• Snow – Using the cheapest cotton wool you can lay your hands on, stretch in the window to create the effect of snow. This also works for cobwebs around Halloween time.
  • Snowflakes – This is another good project for children. Cut white or silver paper into squares about 15cmx15cm, and then fold into quarters. Cut an arc around the edge so you get a circle, and then snip out little pieces around the edge and on the folds so that when you open it out you get a snowflake pattern. These look good on the Christmas tree.
  • Wreaths – Make a loop of chicken wire, and then tie evergreens  and clusters of berries from the garden onto it, until the wire is obscured. You can also use florist’s wire or a hot glue gun to secure things like apples, nuts, oven dried slices of orange, and cinnamon sticks. Spray with hairspray to preserve the wreath (which will need keeping away from fire afterwards). Then add a wide tartan ribbon at the top to make a hanging loop.

Planning for Christmas 1 – Christmas Dinner

Posted on Updated on

It’s quite possible to spend so much on Christmas that you are still paying for it at Easter or even by the summer. This seems a bit pointless, as it’s quite possible to rein things in so that the meaning of Christmas is there without the financial hangover afterwards. Ideally you should have been putting away 1/12 of your spare income each month with the festive season in mind. We’ll start with planning for a good but economical Christmas dinner.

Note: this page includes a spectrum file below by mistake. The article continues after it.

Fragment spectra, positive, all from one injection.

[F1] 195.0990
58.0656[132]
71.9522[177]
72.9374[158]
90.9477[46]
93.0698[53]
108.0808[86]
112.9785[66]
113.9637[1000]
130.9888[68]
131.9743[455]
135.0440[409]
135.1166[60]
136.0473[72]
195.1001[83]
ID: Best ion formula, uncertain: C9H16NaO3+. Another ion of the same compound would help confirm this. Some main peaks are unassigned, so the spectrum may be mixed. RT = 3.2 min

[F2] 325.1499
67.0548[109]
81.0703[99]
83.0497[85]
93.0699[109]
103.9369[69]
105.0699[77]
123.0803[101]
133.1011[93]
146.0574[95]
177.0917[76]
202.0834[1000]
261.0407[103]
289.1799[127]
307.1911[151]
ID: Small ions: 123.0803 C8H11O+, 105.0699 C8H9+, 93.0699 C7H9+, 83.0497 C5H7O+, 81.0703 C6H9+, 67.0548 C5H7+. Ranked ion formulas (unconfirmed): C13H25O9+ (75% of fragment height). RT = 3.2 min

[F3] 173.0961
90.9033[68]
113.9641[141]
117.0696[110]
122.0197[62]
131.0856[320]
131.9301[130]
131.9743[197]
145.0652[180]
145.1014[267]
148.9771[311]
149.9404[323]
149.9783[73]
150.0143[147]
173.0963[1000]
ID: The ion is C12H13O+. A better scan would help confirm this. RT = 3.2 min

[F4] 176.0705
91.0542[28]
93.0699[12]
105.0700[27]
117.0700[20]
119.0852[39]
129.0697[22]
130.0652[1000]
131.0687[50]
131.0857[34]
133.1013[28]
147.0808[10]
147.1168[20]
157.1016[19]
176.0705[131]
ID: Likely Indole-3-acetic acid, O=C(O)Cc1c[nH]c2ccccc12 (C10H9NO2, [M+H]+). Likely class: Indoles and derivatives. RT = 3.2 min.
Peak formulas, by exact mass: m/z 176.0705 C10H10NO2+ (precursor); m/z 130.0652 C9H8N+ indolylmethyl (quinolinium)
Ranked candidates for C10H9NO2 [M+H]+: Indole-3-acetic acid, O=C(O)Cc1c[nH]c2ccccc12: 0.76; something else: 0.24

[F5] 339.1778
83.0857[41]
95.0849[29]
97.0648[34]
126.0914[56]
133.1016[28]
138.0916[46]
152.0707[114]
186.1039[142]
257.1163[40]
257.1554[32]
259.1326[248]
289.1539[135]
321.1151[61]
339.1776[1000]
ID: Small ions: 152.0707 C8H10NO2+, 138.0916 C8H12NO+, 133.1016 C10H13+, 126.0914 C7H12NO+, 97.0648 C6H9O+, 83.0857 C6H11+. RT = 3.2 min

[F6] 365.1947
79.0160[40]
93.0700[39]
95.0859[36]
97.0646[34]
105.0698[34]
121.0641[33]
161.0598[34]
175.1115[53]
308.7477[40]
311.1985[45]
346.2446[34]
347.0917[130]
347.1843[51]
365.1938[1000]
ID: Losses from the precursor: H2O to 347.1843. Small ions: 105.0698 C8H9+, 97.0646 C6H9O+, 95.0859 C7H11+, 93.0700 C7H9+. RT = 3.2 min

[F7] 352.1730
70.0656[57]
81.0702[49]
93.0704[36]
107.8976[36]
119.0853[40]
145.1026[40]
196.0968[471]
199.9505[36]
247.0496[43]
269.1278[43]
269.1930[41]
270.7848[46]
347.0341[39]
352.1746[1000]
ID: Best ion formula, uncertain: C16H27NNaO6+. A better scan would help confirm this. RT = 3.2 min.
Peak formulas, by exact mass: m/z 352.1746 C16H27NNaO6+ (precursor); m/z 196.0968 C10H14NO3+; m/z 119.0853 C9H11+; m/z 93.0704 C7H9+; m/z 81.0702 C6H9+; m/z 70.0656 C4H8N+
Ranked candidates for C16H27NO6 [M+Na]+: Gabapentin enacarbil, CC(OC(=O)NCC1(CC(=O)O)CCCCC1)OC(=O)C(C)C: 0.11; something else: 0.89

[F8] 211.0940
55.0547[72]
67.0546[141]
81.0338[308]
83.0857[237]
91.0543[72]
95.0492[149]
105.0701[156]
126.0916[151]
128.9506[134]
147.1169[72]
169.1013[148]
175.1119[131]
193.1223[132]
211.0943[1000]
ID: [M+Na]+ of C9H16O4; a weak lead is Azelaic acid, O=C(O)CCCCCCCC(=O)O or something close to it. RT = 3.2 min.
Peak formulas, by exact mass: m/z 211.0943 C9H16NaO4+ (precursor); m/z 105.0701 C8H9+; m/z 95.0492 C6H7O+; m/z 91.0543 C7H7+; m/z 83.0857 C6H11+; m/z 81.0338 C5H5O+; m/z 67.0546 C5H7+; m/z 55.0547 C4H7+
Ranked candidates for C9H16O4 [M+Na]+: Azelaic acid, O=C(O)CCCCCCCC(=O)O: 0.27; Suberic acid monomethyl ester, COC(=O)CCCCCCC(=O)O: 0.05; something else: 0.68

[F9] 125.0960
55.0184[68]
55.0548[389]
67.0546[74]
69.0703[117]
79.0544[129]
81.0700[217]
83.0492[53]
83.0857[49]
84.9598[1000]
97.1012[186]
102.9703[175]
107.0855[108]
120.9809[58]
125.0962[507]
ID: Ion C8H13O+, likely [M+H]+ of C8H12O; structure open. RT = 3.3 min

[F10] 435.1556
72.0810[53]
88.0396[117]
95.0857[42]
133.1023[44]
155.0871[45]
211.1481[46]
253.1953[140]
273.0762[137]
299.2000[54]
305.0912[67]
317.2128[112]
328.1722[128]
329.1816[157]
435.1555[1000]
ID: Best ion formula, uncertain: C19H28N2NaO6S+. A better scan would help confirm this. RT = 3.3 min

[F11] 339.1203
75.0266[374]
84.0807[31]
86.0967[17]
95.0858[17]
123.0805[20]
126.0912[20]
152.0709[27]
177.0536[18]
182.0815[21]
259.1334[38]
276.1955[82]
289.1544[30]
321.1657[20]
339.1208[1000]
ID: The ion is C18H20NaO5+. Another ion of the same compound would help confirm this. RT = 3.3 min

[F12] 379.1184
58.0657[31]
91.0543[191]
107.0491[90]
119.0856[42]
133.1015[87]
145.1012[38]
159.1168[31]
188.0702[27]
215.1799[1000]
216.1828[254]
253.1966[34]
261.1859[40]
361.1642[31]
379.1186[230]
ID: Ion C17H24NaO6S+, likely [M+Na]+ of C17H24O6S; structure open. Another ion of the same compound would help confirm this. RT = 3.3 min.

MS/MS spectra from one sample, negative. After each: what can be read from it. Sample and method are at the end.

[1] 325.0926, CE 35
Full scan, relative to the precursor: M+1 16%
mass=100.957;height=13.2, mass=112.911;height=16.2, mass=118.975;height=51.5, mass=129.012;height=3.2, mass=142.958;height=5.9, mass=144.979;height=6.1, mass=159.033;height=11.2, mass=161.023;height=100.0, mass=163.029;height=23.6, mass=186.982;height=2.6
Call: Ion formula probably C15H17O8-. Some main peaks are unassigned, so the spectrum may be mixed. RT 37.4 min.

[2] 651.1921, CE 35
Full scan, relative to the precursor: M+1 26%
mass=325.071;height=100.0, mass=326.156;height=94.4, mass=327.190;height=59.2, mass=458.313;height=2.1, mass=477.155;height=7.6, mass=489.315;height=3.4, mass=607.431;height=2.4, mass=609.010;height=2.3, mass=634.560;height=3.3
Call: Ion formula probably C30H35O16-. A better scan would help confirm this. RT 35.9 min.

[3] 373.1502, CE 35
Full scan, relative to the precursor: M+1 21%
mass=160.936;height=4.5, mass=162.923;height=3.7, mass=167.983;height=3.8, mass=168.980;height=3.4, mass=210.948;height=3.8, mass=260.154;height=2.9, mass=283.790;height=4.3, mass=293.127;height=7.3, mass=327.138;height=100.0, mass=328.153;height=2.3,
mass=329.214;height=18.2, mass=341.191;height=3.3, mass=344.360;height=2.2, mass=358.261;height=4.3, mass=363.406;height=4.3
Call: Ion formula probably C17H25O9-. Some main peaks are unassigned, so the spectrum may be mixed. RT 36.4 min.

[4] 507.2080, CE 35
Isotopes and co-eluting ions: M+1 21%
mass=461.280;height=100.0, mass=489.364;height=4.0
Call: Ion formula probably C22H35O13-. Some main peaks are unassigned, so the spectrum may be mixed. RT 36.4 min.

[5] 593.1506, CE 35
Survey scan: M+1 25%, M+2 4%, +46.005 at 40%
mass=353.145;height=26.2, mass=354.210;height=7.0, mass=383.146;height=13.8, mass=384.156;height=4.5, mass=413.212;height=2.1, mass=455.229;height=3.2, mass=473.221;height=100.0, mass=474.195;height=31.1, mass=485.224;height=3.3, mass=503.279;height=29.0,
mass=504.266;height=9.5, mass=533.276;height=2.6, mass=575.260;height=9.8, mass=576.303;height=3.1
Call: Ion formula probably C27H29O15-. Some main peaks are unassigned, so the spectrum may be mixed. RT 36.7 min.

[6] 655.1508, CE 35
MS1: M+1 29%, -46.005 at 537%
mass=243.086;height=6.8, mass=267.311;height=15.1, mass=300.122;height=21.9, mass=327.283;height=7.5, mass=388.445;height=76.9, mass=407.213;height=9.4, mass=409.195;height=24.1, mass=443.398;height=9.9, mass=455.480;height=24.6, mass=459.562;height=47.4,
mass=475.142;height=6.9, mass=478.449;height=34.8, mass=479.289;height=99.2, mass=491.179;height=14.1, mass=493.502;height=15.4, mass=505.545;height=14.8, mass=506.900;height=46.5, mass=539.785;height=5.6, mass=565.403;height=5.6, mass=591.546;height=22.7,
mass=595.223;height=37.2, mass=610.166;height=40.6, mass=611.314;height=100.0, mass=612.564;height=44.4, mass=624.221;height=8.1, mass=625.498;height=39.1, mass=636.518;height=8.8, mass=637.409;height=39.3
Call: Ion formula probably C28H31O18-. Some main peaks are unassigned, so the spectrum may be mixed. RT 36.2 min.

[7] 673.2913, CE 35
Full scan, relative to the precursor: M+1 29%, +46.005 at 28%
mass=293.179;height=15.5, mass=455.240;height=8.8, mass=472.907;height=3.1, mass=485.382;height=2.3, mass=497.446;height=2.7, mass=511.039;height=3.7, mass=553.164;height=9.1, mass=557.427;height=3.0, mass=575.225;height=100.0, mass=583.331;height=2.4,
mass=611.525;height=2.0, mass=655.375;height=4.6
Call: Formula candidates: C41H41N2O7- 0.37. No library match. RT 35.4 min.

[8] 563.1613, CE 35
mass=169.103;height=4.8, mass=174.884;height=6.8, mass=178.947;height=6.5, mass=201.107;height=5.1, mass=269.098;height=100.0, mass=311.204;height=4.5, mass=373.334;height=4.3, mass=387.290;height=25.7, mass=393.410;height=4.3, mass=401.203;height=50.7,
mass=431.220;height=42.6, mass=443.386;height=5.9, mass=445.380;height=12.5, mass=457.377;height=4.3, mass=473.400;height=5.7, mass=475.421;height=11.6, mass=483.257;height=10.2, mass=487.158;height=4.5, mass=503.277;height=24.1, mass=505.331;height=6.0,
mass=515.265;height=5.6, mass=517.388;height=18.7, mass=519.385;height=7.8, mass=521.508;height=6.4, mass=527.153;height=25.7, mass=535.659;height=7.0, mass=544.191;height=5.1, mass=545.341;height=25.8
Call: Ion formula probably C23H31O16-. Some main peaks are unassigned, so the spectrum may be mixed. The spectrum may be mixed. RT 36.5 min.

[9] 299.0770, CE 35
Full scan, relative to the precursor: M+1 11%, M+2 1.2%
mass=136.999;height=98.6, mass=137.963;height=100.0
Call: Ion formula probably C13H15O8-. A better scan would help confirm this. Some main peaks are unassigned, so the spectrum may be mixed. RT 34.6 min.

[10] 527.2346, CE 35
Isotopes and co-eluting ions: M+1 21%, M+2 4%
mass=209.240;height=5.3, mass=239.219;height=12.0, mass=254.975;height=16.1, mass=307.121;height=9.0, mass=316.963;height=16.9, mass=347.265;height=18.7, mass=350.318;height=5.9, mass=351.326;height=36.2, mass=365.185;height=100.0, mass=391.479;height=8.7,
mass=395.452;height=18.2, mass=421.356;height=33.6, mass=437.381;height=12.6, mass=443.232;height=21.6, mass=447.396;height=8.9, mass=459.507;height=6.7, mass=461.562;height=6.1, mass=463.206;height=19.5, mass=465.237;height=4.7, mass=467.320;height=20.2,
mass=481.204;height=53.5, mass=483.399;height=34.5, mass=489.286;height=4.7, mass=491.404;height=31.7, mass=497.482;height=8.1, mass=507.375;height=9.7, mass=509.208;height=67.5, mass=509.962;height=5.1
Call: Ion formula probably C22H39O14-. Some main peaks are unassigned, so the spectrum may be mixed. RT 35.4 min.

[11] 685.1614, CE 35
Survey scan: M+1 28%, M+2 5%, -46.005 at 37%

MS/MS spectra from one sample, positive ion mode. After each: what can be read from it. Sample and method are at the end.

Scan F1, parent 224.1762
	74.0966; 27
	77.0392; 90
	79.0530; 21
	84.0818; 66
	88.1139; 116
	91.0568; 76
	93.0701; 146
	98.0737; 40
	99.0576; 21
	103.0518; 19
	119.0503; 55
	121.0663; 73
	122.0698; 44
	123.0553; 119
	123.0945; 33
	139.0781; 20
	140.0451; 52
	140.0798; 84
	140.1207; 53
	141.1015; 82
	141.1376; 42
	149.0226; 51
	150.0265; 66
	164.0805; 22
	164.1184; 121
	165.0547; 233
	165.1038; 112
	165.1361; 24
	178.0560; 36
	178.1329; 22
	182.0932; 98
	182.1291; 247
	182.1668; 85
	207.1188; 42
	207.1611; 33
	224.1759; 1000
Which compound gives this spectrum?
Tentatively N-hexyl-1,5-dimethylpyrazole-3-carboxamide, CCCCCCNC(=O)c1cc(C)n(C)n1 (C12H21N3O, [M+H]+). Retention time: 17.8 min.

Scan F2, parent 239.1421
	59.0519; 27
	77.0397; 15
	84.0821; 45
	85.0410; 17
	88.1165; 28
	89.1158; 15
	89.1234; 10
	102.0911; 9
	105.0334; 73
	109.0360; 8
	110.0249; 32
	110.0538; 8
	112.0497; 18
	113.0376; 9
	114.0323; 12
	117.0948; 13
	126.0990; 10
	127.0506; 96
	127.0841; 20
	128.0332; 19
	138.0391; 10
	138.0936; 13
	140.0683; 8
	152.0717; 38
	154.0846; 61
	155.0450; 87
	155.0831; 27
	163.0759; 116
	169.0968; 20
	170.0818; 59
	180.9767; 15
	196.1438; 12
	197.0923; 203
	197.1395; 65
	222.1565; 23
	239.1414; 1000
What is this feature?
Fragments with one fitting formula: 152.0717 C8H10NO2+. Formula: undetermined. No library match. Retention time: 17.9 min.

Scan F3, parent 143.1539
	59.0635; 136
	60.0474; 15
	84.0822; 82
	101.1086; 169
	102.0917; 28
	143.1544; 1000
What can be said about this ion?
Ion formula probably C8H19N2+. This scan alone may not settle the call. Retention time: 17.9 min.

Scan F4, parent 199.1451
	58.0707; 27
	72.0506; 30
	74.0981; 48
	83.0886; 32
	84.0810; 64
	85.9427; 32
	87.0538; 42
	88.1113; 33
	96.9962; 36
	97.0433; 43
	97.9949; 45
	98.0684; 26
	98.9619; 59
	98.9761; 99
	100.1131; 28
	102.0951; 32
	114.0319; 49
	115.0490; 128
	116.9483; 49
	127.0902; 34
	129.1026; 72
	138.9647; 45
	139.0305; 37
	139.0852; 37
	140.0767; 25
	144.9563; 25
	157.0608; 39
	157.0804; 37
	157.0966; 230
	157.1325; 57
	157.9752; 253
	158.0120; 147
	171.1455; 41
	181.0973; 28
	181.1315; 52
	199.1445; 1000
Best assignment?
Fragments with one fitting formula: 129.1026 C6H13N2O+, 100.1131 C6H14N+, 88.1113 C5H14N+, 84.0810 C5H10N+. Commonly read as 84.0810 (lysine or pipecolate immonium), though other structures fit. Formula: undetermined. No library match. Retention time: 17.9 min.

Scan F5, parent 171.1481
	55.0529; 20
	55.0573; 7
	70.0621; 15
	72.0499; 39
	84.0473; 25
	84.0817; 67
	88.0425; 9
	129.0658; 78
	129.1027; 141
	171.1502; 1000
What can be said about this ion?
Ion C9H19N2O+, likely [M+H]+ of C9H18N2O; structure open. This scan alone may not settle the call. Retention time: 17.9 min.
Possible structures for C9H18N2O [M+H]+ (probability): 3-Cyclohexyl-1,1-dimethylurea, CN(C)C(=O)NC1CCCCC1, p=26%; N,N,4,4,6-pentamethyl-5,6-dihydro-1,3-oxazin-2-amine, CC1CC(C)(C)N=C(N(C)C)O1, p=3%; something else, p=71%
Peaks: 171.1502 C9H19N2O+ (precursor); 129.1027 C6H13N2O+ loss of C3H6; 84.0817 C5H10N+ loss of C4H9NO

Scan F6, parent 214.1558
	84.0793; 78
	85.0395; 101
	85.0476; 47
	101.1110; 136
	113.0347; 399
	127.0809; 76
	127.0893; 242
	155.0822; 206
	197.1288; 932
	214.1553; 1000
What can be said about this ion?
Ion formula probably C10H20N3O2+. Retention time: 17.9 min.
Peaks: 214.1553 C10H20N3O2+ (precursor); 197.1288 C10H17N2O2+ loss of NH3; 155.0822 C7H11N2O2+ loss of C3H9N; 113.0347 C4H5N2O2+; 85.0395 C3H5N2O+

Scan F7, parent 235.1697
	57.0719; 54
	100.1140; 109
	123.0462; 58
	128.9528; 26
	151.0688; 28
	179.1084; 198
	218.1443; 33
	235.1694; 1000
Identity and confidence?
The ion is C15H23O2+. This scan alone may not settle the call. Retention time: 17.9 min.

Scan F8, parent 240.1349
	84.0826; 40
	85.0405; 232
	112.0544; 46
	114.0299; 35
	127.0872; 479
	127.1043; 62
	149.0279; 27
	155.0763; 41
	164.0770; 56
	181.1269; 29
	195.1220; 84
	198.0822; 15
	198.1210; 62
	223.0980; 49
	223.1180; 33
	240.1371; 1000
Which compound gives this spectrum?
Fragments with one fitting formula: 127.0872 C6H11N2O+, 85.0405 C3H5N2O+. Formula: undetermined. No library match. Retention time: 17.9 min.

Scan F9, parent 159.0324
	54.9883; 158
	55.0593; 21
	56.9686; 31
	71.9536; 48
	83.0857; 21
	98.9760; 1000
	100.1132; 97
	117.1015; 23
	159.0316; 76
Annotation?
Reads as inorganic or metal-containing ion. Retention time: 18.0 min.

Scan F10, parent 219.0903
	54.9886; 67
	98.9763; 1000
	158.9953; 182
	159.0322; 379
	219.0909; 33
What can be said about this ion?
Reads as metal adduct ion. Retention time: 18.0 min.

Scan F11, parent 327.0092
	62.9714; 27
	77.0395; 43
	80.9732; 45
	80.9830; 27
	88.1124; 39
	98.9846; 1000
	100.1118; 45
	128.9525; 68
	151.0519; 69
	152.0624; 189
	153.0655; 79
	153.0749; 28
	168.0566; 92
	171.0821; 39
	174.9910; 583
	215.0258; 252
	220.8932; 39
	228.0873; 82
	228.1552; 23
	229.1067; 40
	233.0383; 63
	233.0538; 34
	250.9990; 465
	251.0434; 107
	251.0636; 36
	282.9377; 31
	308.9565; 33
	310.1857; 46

Turkey – Fresh is nice, and makes it easier to avoid food poisoning as it doesn’t need defrosting, but if funds are tight, choose a frozen bird but plan ahead carefully and allow it to defrost properly (See the British Turkey website at http://www.britishturkey.co.uk/cooking/cooking-calculators.html for a clever online tool to help you calculate the time required, but you should be allowing as long as 120-144 hours to defrost a 12 pound turkey in the fridge, for example, or 36-48 hours in a cool room or garage, and 24 hours at room temperature. If you are really struggling financially, turkey joints provide a tasty alternative, as do large chickens. If you are having a cheaper turkey, add flavour by putting an onion into the cavity, as well as strips of bacon over the breast, before covering with a double layer of foil and cooking.